The Neglected Victims: PMSC, Sexual Abuse and Physical Violence Against Girls and Women

CurrentAffairs Get InvolvedFollow usSubscribe Leticia Barrios Trullols and Cristina Hernández Lázaro   There is a significant lack of specialized literature on the involvement of private military and security companies (PMSCs) in sexual abuses and sexual violence against women and girls. Despite a growing number of authors focused in the analysis of the gender dimension of PMSCs and the specific underrepresentation of women within the sector, the partaking of PMSC employees in violations of women’s rights is currently a subject insufficiently documented and studied in academia. The partaking of PMSC in Women’s Rights Violations is insufficiently documented After some years of experience observing and compiling impacts to Human Rights committed by PMSCs all over the world, Shock Monitor wants to raise awareness about the vitality of the issue and promote more attention to this very specific phenomenon. Due to its characteristics, sexual abuse, sexual violence and all attacks against the physical integrity of women remains under-reported­— victims are afraid of being re-victimized, socially exposed and openly questioned, leaving sexual abuse a subject to be preserved in the private sphere and therefore, societies do not always demand its accurate reporting and prosecution. In some countries, victims are even accused of teasing or vilifying the alleged abuser and even incarcerated for their claims which are considered libel and defamation. Multinational PMSCs are playing an increasingly crucial role in a wide array of security scenarios, not only in conflict zones in affected countries. Violations and Human Rights abuses are increasing dramatically in correspondence to the geographical and sectorial expansion of those companies in diverse sectors on behalf of diverse contracting actors. VIOLATIONS AND HUMAN RIGHTS ABUSES ARE INCREASING IN CORRESPONDENCE TO PMSC EXPANSION Having said, the reliability and subjectivity of data on PMSCs and women remains challenging and prone to speculative controversy, provoking notions that a larger role and increased effort should be taken on by civil society organizations in creating databases containing disaggregated data, with variables on gender, age and even race of victims of human rights abuses. Only with an accurate documentation of cases, organizations working in the protection and promotion of Human Rights can rightfully qualify to lobby for the creation of effective structures and legal frameworks to make PMSCs accountable for their actions, abuses and violations. REGULATORY MEASURES TO INCREASE PMSC ACCOUNTABILITY REMAINS DIFFIDENT Besides some outstanding advances, the current scenario around the implementation of new regulatory measures to increase PMSC accountability over their actions and activities remains diffident, and even more uncertain regarding specific notions of sexual abuse or sexual violence. These notions are also acknowledged by academic researchers in existing literature. Eichler, for instance, mentions that “existing regulatory regimes covering PMSCs have serious limitations in regards to gender-based violence and discrimination, and the privatization of security allows for a de-politicization of gender equality issues”. Diverse authors and organizations, such as Women’s International League for Peace and Freedom (WILPF) have pointed out the lack of accountability of PMSCs and…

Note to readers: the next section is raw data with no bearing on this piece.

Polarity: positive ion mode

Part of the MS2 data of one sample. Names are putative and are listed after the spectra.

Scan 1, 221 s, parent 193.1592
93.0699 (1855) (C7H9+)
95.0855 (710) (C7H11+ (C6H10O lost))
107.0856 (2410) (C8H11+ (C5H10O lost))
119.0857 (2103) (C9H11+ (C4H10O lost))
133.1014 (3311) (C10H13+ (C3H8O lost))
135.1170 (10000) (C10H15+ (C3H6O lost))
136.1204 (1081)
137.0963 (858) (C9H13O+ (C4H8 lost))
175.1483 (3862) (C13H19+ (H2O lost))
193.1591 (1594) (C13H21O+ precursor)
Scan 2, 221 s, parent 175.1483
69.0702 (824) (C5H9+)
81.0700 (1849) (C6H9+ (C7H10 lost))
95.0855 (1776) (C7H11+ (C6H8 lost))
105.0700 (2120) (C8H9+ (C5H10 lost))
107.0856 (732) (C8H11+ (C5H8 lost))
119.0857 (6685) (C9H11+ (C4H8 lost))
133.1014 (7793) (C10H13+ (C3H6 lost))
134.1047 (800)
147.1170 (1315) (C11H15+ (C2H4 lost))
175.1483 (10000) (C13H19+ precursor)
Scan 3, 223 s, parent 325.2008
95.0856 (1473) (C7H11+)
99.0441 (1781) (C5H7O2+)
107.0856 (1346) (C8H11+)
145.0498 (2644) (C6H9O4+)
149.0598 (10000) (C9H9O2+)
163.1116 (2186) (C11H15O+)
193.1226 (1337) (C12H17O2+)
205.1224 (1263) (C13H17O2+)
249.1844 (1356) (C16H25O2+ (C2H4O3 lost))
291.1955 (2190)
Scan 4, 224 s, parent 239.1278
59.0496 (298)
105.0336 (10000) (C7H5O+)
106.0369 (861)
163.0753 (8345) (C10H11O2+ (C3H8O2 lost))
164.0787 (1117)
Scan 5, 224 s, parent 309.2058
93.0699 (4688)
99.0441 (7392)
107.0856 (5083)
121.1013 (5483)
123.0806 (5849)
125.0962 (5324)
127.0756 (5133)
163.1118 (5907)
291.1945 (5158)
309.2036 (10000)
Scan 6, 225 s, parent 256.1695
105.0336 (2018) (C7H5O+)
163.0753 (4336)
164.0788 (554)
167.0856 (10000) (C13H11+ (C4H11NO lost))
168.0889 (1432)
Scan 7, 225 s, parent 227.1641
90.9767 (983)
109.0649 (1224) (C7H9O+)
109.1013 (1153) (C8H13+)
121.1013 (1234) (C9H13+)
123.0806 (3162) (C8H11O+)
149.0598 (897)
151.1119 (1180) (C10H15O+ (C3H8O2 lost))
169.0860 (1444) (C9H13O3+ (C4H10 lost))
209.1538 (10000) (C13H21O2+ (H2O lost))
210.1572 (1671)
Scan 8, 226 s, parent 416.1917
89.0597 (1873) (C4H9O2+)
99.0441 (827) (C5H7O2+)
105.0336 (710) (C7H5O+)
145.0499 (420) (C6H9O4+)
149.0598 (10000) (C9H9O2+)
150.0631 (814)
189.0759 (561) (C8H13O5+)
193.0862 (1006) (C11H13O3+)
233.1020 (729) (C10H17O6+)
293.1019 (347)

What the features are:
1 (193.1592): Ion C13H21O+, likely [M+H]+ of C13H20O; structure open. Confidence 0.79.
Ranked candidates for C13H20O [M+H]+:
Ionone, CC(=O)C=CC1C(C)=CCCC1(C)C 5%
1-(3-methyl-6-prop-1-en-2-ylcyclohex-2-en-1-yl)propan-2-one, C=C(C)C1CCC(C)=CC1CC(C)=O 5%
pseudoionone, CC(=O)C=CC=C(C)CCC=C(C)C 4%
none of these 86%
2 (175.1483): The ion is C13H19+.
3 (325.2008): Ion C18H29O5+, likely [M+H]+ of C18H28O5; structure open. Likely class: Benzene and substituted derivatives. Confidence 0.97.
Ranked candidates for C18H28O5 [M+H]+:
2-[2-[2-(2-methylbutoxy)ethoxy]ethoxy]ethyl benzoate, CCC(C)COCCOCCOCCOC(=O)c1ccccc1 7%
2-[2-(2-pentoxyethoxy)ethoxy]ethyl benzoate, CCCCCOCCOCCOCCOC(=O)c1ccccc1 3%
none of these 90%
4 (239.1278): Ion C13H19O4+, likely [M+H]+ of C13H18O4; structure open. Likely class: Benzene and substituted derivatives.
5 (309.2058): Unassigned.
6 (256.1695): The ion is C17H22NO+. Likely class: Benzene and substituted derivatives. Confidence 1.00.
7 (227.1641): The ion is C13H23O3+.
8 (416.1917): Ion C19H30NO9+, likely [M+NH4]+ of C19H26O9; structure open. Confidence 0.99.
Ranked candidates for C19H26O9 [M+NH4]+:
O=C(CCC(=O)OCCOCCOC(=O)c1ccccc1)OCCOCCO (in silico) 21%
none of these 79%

PMSC’s and Extractive Industries in Southern Africa: A good business for everyone?